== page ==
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Tuesday, 19 December 2017

Breast Cancer. And its links to Pharmaceutical Drugs

Data from the Office for National Statistics showed that between 1971 to 2004 the number of breast cancer cases rose by 81% to 36,939 cases - in England alone. It had become the most common form of cancer, and it was estimated that 1 in 9 women could expect to get breast cancer during their lifetime. In 1971 the incidence of the disease was 66.9 per 100,000 people. In 2004 this had risen to 120.8 per 100,000. It became, and remains, the disease most feared by women.

Nor is breast cancer a disease that only strikes older women. As with most other cancers it now affects people at any age, and an increased incidence has been recorded across all age groups. Among women aged 20 to 34, the disease increased by 50% between 1971 to 2001. Morever, several hundred men contract the disease each year now.

So why did the rates of breast cancer rise so steeply during that time? Conventional medicine has come up with a variety of explanations, mostly based on a range of 'lifestyle factors', such as diet, increased alcohol consumption, obesity, more women going out to work, earlier menstruation, reduced breast feeding, smaller families and later menopause. It has even been called the disease of prosperity!

Maybe. But 'prosperity' probably account for only a small part of the huge increase. The role of pharmaceutical drugs has to be considered. For instance, in a Guardian article, dated 8th August 2006, Sarah Boseley wrote this:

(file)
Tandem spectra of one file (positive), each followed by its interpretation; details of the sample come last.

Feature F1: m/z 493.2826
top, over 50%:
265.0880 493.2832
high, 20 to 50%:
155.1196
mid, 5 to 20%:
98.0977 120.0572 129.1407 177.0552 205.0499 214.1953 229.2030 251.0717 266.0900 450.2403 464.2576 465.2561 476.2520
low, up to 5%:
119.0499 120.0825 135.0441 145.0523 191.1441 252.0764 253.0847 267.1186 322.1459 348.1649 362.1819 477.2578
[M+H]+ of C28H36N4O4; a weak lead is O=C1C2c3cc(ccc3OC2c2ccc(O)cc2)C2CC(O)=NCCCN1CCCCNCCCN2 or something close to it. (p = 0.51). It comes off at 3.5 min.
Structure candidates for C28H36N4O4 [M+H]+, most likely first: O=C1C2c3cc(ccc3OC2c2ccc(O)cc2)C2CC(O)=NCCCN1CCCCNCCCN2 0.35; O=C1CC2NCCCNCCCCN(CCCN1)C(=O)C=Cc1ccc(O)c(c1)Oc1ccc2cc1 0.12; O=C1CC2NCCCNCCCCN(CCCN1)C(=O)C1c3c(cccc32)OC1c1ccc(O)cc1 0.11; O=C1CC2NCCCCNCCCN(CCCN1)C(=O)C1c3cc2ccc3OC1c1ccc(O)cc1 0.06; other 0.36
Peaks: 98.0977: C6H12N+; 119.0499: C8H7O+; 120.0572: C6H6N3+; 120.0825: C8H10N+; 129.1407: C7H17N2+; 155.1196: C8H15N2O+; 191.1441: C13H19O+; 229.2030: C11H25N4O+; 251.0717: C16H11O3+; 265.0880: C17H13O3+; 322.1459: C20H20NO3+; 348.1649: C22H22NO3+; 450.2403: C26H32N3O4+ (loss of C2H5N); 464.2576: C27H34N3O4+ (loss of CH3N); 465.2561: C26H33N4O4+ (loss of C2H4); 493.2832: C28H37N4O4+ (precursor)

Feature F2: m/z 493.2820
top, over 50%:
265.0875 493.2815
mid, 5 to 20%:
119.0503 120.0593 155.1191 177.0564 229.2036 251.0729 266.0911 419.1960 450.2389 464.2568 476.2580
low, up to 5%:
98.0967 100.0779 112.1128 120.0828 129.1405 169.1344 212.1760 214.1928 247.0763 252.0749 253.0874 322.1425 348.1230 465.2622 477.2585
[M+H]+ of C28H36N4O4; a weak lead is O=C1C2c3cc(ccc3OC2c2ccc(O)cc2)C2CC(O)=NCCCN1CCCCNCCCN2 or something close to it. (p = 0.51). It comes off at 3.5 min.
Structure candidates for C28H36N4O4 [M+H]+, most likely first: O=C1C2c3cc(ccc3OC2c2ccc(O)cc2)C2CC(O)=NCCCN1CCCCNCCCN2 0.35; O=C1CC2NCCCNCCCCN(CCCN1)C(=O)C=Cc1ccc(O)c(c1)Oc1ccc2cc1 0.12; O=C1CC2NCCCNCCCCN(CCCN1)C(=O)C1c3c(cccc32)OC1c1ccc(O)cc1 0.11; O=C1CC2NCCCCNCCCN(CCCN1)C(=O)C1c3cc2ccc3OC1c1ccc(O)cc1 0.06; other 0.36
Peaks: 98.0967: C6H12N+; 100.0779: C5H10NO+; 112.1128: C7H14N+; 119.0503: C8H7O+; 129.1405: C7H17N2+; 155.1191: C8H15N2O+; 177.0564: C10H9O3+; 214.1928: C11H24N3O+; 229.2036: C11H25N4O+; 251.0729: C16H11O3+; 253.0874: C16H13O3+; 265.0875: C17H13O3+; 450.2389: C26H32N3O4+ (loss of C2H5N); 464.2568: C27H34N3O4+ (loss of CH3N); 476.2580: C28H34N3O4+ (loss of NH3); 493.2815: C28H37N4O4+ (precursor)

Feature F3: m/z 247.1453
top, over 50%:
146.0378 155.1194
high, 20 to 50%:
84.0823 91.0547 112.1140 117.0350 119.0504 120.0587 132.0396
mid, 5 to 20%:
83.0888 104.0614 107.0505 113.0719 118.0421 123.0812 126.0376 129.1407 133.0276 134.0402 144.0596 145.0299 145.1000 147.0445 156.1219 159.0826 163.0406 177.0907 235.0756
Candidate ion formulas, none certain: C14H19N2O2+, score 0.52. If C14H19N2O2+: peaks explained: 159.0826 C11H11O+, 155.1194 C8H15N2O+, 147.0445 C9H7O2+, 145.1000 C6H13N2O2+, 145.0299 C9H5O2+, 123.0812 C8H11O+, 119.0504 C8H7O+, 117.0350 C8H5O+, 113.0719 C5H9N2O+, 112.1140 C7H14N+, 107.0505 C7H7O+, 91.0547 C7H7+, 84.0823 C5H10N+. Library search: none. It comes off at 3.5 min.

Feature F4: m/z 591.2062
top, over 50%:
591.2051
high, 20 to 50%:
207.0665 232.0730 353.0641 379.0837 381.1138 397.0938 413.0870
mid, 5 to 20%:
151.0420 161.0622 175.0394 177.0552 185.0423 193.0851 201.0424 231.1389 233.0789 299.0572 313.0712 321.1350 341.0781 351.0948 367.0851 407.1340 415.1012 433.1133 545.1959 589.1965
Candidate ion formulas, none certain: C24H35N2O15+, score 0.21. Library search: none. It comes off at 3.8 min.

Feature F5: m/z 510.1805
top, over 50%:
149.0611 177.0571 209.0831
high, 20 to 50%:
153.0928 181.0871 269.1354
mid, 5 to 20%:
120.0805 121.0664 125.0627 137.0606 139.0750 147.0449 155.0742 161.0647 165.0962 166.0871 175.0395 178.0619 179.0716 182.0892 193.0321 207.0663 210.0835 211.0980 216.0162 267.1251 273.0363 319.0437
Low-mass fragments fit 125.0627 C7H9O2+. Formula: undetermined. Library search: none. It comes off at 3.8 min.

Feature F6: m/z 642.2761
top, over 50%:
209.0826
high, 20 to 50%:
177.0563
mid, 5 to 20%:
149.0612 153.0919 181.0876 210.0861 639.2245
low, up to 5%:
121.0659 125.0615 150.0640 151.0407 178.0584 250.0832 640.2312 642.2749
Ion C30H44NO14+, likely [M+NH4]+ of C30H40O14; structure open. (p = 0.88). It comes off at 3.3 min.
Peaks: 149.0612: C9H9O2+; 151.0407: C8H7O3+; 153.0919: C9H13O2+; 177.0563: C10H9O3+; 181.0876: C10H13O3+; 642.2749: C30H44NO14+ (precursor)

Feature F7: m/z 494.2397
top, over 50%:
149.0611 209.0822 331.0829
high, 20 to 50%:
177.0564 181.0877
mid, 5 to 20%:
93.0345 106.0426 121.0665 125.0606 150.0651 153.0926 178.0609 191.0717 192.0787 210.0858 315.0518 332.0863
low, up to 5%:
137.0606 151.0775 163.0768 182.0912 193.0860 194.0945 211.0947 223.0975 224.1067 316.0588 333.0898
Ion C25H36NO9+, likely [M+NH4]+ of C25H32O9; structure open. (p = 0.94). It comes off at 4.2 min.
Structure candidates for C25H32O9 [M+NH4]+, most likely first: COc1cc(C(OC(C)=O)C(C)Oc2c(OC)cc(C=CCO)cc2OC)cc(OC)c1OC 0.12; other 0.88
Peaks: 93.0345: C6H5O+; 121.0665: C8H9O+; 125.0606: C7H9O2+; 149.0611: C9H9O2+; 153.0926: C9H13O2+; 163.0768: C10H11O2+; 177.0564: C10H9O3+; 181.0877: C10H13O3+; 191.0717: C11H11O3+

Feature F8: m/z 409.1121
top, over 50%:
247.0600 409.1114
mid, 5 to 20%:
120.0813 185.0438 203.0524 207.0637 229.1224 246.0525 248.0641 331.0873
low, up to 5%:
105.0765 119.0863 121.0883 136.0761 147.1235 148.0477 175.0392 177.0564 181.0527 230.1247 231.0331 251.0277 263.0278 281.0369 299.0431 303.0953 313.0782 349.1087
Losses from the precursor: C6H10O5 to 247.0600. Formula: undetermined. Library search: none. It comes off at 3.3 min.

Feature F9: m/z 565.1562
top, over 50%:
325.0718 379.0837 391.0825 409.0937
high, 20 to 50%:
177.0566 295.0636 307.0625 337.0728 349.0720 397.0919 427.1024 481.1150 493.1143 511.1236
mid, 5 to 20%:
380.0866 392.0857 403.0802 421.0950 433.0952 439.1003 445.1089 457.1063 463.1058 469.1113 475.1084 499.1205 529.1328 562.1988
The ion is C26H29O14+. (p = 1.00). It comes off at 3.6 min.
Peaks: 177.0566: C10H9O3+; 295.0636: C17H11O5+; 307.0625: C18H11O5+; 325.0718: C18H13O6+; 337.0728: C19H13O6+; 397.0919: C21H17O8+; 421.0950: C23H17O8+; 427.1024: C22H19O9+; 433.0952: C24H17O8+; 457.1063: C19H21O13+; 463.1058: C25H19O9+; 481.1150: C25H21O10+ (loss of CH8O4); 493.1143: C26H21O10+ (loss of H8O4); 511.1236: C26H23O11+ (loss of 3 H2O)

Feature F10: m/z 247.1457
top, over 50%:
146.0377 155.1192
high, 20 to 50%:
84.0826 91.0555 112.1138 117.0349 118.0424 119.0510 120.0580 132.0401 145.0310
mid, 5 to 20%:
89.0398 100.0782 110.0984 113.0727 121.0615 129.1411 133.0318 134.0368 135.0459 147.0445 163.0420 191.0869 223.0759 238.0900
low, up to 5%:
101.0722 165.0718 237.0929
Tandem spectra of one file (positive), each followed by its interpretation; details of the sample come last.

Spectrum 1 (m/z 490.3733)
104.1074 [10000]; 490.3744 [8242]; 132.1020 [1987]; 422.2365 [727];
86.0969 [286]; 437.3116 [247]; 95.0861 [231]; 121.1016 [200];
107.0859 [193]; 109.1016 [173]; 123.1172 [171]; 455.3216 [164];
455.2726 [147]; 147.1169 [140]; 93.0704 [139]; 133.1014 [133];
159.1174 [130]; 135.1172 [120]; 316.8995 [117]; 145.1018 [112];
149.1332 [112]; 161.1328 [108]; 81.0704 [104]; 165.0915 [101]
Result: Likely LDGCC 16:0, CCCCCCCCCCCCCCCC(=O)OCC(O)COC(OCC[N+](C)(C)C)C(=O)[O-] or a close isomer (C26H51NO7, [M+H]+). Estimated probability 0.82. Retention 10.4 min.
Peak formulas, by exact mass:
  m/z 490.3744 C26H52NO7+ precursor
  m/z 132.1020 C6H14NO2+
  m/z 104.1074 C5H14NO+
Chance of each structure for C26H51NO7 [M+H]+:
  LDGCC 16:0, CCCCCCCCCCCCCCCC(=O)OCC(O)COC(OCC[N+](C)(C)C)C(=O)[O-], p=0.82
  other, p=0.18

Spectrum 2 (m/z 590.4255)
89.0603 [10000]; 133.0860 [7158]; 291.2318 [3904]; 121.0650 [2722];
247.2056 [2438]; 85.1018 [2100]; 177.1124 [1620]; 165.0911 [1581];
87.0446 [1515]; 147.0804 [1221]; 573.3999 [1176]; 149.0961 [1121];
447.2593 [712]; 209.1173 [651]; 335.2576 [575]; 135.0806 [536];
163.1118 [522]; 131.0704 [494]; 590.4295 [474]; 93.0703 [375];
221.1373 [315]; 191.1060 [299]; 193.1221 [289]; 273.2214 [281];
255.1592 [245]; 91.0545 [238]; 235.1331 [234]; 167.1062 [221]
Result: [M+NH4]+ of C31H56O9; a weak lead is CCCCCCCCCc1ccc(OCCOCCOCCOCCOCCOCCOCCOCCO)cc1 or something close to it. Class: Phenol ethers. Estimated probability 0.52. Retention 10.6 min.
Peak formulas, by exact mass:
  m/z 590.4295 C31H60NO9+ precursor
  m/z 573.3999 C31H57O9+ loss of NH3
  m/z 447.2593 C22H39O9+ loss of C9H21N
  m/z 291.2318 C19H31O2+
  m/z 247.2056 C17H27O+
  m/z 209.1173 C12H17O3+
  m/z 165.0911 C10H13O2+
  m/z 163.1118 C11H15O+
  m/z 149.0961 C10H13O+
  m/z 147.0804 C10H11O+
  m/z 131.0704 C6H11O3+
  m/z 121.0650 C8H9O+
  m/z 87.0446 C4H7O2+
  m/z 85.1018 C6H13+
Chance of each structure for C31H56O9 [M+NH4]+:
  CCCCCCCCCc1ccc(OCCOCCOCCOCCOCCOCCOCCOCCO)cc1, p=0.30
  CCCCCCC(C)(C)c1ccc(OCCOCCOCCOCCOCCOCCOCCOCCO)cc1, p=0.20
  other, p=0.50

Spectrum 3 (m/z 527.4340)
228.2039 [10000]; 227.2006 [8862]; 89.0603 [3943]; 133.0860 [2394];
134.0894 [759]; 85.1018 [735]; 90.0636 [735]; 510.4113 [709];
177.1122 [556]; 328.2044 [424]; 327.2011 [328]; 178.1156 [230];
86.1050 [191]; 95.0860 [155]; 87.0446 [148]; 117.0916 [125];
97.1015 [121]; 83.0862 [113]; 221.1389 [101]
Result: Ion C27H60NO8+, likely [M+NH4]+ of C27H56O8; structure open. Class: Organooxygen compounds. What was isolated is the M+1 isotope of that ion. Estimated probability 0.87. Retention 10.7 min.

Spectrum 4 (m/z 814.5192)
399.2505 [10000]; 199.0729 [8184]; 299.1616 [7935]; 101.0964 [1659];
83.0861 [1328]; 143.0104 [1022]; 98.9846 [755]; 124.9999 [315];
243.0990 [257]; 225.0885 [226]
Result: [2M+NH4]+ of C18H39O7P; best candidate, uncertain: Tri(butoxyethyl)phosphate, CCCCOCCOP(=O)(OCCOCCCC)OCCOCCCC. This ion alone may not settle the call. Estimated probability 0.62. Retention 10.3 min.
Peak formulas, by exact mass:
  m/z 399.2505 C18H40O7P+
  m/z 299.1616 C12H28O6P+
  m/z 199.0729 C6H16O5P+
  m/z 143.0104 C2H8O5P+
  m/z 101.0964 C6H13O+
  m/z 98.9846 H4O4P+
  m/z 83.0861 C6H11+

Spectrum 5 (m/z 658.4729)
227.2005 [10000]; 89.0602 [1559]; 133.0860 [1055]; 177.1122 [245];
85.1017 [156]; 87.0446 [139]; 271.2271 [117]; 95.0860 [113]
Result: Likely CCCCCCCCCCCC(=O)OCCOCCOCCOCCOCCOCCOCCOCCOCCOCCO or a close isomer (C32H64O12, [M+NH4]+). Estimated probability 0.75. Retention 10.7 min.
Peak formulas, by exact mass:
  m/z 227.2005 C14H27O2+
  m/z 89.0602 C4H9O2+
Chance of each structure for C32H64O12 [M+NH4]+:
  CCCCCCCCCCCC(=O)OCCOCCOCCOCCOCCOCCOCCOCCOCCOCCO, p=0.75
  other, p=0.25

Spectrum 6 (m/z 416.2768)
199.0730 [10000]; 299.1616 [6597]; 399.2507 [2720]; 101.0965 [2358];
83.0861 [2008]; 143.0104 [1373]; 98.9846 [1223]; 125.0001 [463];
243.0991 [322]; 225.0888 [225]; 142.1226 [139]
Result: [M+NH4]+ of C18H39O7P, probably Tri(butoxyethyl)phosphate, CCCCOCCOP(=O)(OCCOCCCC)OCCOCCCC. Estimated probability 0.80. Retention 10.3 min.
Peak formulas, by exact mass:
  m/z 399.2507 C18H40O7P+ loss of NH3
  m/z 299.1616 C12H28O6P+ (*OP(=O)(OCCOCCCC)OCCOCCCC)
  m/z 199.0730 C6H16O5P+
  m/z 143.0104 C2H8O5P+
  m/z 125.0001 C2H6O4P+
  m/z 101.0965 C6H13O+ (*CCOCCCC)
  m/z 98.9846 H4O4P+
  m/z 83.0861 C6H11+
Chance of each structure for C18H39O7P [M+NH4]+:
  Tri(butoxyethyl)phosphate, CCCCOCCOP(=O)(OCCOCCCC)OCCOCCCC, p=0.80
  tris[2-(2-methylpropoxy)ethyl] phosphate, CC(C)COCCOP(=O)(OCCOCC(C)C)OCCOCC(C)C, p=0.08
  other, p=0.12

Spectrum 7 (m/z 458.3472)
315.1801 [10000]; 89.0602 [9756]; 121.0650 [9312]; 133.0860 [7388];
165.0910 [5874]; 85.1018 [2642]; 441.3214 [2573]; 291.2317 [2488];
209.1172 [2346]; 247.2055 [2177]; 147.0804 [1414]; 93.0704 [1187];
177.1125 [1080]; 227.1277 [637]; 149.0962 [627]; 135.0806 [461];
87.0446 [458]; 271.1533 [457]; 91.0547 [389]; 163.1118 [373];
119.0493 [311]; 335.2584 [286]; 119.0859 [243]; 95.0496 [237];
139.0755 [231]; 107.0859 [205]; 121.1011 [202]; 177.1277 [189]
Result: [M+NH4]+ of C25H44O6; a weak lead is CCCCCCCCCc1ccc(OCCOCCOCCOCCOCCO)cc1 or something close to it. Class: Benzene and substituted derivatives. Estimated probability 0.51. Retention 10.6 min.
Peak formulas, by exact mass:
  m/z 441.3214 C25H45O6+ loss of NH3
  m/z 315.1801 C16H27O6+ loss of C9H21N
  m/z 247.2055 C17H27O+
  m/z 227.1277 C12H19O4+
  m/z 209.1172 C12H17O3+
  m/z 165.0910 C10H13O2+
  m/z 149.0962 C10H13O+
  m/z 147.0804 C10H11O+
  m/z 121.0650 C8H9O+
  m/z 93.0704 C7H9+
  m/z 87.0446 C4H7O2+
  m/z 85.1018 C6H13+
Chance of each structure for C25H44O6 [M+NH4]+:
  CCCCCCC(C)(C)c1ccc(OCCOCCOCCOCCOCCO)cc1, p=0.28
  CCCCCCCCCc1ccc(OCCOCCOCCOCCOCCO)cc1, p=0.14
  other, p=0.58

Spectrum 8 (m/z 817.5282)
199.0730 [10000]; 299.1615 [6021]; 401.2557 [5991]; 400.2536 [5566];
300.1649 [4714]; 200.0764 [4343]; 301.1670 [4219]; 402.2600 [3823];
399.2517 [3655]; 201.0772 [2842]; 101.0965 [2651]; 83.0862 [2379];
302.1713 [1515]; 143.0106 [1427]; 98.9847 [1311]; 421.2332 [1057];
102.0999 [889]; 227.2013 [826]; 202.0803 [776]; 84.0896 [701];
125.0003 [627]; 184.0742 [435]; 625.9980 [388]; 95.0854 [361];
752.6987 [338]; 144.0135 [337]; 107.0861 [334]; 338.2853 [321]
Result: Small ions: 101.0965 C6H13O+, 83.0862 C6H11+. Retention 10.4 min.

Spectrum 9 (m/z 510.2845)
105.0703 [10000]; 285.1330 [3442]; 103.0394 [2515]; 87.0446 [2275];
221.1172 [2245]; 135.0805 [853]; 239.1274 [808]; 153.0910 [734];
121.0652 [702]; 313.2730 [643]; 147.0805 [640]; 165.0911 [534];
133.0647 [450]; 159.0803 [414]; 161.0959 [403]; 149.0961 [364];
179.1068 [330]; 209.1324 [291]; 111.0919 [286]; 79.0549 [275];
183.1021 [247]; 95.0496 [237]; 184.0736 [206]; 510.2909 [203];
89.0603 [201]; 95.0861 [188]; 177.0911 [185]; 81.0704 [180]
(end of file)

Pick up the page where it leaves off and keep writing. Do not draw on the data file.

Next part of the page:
"The daughters of the thousands of women who took an anti-miscarriage pill more than 40 years ago are at increased risk of breast cancer. The drug, known as DES (diethylstilbestrol), was commonly prescribed for pregnant women between the 1940s and 1960s if doctors thought they were at risk of miscarrying and sometimes also for morning sickness. There are no definite figures for the number of women who took it, but research suggests there may have been as many as 200,000 in the UK".

The article, written at a time when the mainstream media was prepared to be mildly critical of conventional medicine, described a study by scientists at Boston University, published in the Journal of Cancer Epidemiology, Biomarkers and Prevention. It found that the daughters of women who took DES had an almost double risk of breast cancer of their peers. And the more their mothers took of this now banned drug, the greater their chance of developing the disease. Concern about the side effects of DES started in the early 1970s when first it was discovered that 1 in 1,000 girls born to women who had taken the drug were likely to develop vaginal cancer. It was then found that the women who had taken it had an increased risk of breast cancer.

DES was withdrawn in the 1970’s and is no longer used in the developed world - except for prostate cancer (men beware)!

So it is well known that pharmaceutical drugs has been a important part in the rise of breast cancer figures. And if there were sufficient research done on the adverse reaction of pharmaceutical drugs, more evidence would almost certainly be found.